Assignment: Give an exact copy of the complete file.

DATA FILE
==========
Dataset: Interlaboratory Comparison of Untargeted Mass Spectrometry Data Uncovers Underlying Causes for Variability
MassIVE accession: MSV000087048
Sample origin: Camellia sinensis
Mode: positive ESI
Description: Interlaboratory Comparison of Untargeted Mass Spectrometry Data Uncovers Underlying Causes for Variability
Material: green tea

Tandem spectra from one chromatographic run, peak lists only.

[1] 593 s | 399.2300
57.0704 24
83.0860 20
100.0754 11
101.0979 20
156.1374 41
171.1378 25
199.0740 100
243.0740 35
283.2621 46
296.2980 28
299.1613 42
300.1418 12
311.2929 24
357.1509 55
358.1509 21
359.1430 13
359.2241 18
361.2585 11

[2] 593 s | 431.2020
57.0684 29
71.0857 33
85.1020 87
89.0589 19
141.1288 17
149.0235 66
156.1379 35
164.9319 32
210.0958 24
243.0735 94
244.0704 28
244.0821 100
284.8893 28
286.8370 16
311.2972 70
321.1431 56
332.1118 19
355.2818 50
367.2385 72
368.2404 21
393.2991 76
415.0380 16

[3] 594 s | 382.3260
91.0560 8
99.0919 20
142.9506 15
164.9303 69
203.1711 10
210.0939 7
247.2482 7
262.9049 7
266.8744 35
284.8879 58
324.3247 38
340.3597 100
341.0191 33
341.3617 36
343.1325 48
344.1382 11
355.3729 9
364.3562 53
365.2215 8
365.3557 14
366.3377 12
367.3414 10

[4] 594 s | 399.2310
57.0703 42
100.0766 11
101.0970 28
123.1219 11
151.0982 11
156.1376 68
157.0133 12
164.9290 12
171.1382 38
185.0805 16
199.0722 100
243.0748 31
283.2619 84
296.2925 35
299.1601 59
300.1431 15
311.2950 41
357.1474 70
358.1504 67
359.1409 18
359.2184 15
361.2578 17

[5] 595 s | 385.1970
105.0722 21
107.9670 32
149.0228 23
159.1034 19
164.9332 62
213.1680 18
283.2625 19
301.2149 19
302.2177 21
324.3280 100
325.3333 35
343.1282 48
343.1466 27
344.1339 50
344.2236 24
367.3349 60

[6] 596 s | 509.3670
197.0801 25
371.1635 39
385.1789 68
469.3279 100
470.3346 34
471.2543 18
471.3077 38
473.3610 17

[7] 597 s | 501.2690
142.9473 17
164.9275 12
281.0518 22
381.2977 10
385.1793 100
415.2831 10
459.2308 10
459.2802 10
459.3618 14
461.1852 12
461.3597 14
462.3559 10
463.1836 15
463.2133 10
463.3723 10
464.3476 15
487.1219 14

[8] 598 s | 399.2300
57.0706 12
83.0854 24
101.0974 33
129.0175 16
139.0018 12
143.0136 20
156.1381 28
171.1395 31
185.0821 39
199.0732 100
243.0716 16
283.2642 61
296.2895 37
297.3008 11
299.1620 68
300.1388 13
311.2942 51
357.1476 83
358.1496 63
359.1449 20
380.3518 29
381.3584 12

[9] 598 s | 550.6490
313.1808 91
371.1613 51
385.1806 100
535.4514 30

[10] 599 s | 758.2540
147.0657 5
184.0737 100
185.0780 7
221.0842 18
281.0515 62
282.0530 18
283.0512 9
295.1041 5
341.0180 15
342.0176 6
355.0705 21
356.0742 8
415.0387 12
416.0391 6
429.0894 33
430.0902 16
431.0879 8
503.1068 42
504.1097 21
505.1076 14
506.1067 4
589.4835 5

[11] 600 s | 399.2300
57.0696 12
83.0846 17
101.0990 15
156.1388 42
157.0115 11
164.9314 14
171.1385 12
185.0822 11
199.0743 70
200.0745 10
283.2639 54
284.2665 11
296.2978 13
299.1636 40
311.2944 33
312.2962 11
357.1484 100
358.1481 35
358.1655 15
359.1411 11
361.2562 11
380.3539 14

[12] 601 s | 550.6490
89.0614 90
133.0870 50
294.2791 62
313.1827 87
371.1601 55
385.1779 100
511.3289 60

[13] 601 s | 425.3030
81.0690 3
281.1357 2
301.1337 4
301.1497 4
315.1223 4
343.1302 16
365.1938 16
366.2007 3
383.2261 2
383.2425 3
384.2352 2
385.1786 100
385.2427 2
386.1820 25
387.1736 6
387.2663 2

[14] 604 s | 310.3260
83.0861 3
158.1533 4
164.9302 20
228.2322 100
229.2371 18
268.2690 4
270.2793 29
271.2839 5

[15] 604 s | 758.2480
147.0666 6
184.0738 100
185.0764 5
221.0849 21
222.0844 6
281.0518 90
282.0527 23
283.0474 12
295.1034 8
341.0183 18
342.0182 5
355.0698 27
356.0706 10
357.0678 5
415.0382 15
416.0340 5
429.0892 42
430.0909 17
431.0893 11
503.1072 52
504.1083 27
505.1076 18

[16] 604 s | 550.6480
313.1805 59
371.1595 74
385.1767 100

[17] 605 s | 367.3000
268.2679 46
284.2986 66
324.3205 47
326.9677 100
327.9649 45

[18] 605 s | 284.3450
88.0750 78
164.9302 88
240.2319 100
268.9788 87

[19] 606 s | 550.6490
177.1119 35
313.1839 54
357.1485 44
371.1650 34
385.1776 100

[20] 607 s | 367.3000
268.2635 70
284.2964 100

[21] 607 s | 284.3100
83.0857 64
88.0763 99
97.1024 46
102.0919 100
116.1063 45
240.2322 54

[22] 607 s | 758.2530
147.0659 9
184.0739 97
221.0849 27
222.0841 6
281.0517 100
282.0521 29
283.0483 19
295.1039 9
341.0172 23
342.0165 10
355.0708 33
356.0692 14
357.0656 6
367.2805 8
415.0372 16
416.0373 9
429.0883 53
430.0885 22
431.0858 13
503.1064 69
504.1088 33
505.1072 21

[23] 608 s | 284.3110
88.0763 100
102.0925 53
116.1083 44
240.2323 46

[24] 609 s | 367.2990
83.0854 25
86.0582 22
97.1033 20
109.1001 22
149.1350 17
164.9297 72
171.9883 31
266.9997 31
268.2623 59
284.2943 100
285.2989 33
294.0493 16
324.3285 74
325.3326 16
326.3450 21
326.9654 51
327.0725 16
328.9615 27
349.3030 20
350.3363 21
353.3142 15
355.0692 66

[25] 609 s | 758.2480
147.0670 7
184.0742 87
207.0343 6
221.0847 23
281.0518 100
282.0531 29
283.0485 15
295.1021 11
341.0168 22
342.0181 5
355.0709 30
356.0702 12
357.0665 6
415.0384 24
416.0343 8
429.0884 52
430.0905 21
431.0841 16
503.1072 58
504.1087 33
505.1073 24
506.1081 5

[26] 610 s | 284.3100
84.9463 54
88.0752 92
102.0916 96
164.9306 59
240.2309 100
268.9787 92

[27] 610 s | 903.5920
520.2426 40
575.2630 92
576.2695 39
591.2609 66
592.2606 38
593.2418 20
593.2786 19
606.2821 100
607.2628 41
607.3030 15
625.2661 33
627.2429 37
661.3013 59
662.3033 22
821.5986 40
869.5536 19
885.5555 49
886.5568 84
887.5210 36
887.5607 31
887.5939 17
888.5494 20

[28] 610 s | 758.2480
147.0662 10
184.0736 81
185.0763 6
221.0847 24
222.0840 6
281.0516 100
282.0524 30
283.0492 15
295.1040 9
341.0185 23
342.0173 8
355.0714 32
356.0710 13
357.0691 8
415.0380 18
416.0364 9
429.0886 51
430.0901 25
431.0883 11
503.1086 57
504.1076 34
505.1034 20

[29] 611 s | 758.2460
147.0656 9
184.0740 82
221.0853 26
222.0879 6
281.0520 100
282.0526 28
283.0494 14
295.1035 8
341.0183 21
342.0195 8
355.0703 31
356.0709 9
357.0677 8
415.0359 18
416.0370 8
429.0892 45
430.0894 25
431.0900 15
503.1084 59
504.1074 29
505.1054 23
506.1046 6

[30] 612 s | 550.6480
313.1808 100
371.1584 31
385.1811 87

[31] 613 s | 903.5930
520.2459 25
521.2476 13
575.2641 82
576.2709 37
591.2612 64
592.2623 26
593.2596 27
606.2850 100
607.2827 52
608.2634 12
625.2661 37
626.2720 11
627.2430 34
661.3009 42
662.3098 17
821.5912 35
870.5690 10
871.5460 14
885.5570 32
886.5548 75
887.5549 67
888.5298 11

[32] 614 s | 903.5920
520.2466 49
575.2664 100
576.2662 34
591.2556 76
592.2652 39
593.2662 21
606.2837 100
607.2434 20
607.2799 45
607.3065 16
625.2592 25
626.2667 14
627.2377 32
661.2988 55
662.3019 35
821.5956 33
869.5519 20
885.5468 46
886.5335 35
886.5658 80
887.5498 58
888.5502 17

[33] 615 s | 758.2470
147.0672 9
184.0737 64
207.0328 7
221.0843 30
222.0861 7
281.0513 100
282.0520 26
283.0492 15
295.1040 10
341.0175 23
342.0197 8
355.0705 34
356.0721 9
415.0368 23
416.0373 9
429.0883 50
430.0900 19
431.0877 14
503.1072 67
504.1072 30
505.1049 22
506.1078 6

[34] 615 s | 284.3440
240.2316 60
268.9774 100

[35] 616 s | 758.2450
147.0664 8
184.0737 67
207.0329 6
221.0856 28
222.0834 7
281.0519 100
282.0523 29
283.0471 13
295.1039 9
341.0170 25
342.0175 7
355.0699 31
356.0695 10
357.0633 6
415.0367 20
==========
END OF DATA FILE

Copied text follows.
Dataset: Interlaboratory Comparison of Untargeted Mass Spectrometry Data Uncovers Underlying Causes for Variability
MassIVE accession: MSV000087048
Sample origin: Camellia sinensis
Mode: positive ESI
Description: Interlaboratory Comparison of Untargeted Mass Spectrometry Data Uncovers Underlying Causes for Variability
Material: green tea

Tandem spectra from one chromatographic run, peak lists only.

[1] 593 s | 399.2300
57.0704 24
83.0860 20
100.0754 11
101.0979 20
156.1374 41
171.1378 25
199.0740 100
243.0740 35
283.2621 46
296.2980 28
299.1613 42
300.1418 12
311.2929 24
357.1509 55
358.1509 21
359.1430 13
359.2241 18
361.2585 11

[2] 593 s | 431.2020
57.0684 29
71.0857 33
85.1020 87
89.0589 19
141.1288 17
149.0235 66
156.1379 35
164.9319 32
210.0958 24
243.0735 94
244.0704 28
244.0821 100
284.8893 28
286.8370 16
311.2972 70
321.1431 56
332.1118 19
355.2818 50
367.2385 72
368.2404 21
393.2991 76
415.0380 16

[3] 594 s | 382.3260
91.0560 8
99.0919 20
142.9506 15
164.9303 69
203.1711 10
210.0939 7
247.2482 7
262.9049 7
266.8744 35
284.8879 58
324.3247 38
340.3597 100
341.0191 33
341.3617 36
343.1325 48
344.1382 11
355.3729 9
364.3562 53
365.2215 8
365.3557 14
366.3377 12
367.3414 10

[4] 594 s | 399.2310
57.0703 42
100.0766 11
101.0970 28
123.1219 11
151.0982 11
156.1376 68
157.0133 12
164.9290 12
171.1382 38
185.0805 16
199.0722 100
243.0748 31
283.2619 84
296.2925 35
299.1601 59
300.1431 15
311.2950 41
357.1474 70
358.1504 67
359.1409 18
359.2184 15
361.2578 17

[5] 595 s | 385.1970
105.0722 21
107.9670 32
149.0228 23
159.1034 19
164.9332 62
213.1680 18
283.2625 19
301.2149 19
302.2177 21
324.3280 100
325.3333 35
343.1282 48
343.1466 27
344.1339 50
344.2236 24
367.3349 60

[6] 596 s | 509.3670
197.0801 25
371.1635 39
385.1789 68
469.3279 100
470.3346 34
471.2543 18
471.3077 38
473.3610 17

[7] 597 s | 501.2690
142.9473 17
164.9275 12
281.0518 22
381.2977 10
385.1793 100
415.2831 10
459.2308 10
459.2802 10
459.3618 14
461.1852 12
461.3597 14
462.3559 10
463.1836 15
463.2133 10
463.3723 10
464.3476 15
487.1219 14

[8] 598 s | 399.2300
57.0706 12
83.0854 24
101.0974 33
129.0175 16
139.0018 12
143.0136 20
156.1381 28
171.1395 31
185.0821 39
199.0732 100
243.0716 16
283.2642 61
296.2895 37
297.3008 11
299.1620 68
300.1388 13
311.2942 51
357.1476 83
358.1496 63
359.1449 20
380.3518 29
381.3584 12

[9] 598 s | 550.6490
313.1808 91
371.1613 51
385.1806 100
535.4514 30

[10] 599 s | 758.2540
147.0657 5
184.0737 100
185.0780 7
221.0842 18
281.0515 62
282.0530 18
283.0512 9
295.1041 5
341.0180 15
342.0176 6
355.0705 21
356.0742 8
415.0387 12
416.0391 6
429.0894 33
430.0902 16
431.0879 8
503.1068 42
504.1097 21
505.1076 14
506.1067 4
589.4835 5

[11] 600 s | 399.2300
57.0696 12
83.0846 17
101.0990 15
156.1388 42
157.0115 11
164.9314 14
171.1385 12
185.0822 11
199.0743 70
200.0745 10
283.2639 54
284.2665 11
296.2978 13
299.1636 40
311.2944 33
312.2962 11
357.1484 100
358.1481 35
358.1655 15
359.1411 11
361.2562 11
380.3539 14

[12] 601 s | 550.6490
89.0614 90
133.0870 50
294.2791 62
313.1827 87
371.1601 55
385.1779 100
511.3289 60

[13] 601 s | 425.3030
81.0690 3
281.1357 2
301.1337 4
301.1497 4
315.1223 4
343.1302 16
365.1938 16
366.2007 3
383.2261 2
383.2425 3
384.2352 2
385.1786 100
385.2427 2
386.1820 25
387.1736 6
387.2663 2

[14] 604 s | 310.3260
83.0861 3
158.1533 4
164.9302 20
228.2322 100
229.2371 18
268.2690 4
270.2793 29
271.2839 5

[15] 604 s | 758.2480
147.0666 6
184.0738 100
185.0764 5
221.0849 21
222.0844 6
281.0518 90
282.0527 23
283.0474 12
295.1034 8
341.0183 18
342.0182 5
355.0698 27
356.0706 10
357.0678 5
415.0382 15
416.0340 5
429.0892 42
430.0909 17
431.0893 11
503.1072 52
504.1083 27
505.1076 18

[16] 604 s | 550.6480
313.1805 59
371.1595 74
385.1767 100

[17] 605 s | 367.3000
268.2679 46
284.2986 66
324.3205 47
326.9677 100
327.9649 45

[18] 605 s | 284.3450
88.0750 78
164.9302 88
240.2319 100
268.9788 87

[19] 606 s | 550.6490
177.1119 35
313.1839 54
357.1485 44
371.1650 34
385.1776 100

[20] 607 s | 367.3000
268.2635 70
284.2964 100

[21] 607 s | 284.3100
83.0857 64
88.0763 99
97.1024 46
102.0919 100
116.1063 45
240.2322 54

[22] 607 s | 758.2530
147.0659 9
184.0739 97
221.0849 27
222.0841 6
281.0517 100
282.0521 29
283.0483 19
295.1039 9
341.0172 23
342.0165 10
355.0708 33
356.0692 14
357.0656 6
367.2805 8
415.0372 16
416.0373 9
429.0883 53
430.0885 22
431.0858 13
503.1064 69
504.1088 33
505.1072 21

[23] 608 s | 284.3110
88.0763 100
102.0925 53
116.1083 44
240.2323 46

[24] 609 s | 367.2990
83.0854 25
86.0582 22
97.1033 20
109.1001 22
149.1350 17
164.9297 72
171.9883 31
266.9997 31
268.2623 59
284.2943 100
285.2989 33
294.0493 16
324.3285 74
325.3326 16
326.3450 21
326.9654 51
327.0725 16
328.9615 27
349.3030 20
350.3363 21
353.3142 15
355.0692 66

[25] 609 s | 758.2480
147.0670 7
184.0742 87
207.0343 6
221.0847 23
281.0518 100
282.0531 29
283.0485 15
295.1021 11
341.0168 22
342.0181 5
355.0709 30
356.0702 12
357.0665 6
415.0384 24
416.0343 8
429.0884 52
430.0905 21
431.0841 16
503.1072 58
504.1087 33
505.1073 24
506.1081 5

[26] 610 s | 284.3100
84.9463 54
88.0752 92
102.0916 96
164.9306 59
240.2309 100
268.9787 92

[27] 610 s | 903.5920
520.2426 40
575.2630 92
576.2695 39
591.2609 66
592.2606 38
593.2418 20
593.2786 19
606.2821 100
607.2628 41
607.3030 15
625.2661 33
627.2429 37
661.3013 59
662.3033 22
821.5986 40
869.5536 19
885.5555 49
886.5568 84
887.5210 36
887.5607 31
887.5939 17
888.5494 20

[28] 610 s | 758.2480
147.0662 10
184.0736 81
185.0763 6
221.0847 24
222.0840 6
281.0516 100
282.0524 30
283.0492 15
295.1040 9
341.0185 23
342.0173 8
355.0714 32
356.0710 13
357.0691 8
415.0380 18
416.0364 9
429.0886 51
430.0901 25
431.0883 11
503.1086 57
504.1076 34
505.1034 20

[29] 611 s | 758.2460
147.0656 9
184.0740 82
221.0853 26
222.0879 6
281.0520 100
282.0526 28
283.0494 14
295.1035 8
341.0183 21
342.0195 8
355.0703 31
356.0709 9
357.0677 8
415.0359 18
416.0370 8
429.0892 45
430.0894 25
431.0900 15
503.1084 59
504.1074 29
505.1054 23
506.1046 6

[30] 612 s | 550.6480
313.1808 100
371.1584 31
385.1811 87

[31] 613 s | 903.5930
520.2459 25
521.2476 13
575.2641 82
576.2709 37
591.2612 64
592.2623 26
593.2596 27
606.2850 100
607.2827 52
608.2634 12
625.2661 37
626.2720 11
627.2430 34
661.3009 42
662.3098 17
821.5912 35
870.5690 10
871.5460 14
885.5570 32
886.5548 75
887.5549 67
888.5298 11

[32] 614 s | 903.5920
520.2466 49
575.2664 100
576.2662 34
591.2556 76
592.2652 39
593.2662 21
606.2837 100
607.2434 20
607.2799 45
607.3065 16
625.2592 25
626.2667 14
627.2377 32
661.2988 55
662.3019 35
821.5956 33
869.5519 20
885.5468 46
886.5335 35
886.5658 80
887.5498 58
888.5502 17

[33] 615 s | 758.2470
147.0672 9
184.0737 64
207.0328 7
221.0843 30
222.0861 7
281.0513 100
282.0520 26
283.0492 15
295.1040 10
341.0175 23
342.0197 8
355.0705 34
356.0721 9
415.0368 23
416.0373 9
429.0883 50
430.0900 19
431.0877 14
503.1072 67
504.1072 30
505.1049 22
506.1078 6

[34] 615 s | 284.3440
240.2316 60
268.9774 100

[35] 616 s | 758.2450
147.0664 8
184.0737 67
207.0329 6
221.0856 28
222.0834 7
281.0519 100
282.0523 29
283.0471 13
295.1039 9
341.0170 25
342.0175 7
355.0699 31
356.0695 10
357.0633 6
415.0367 20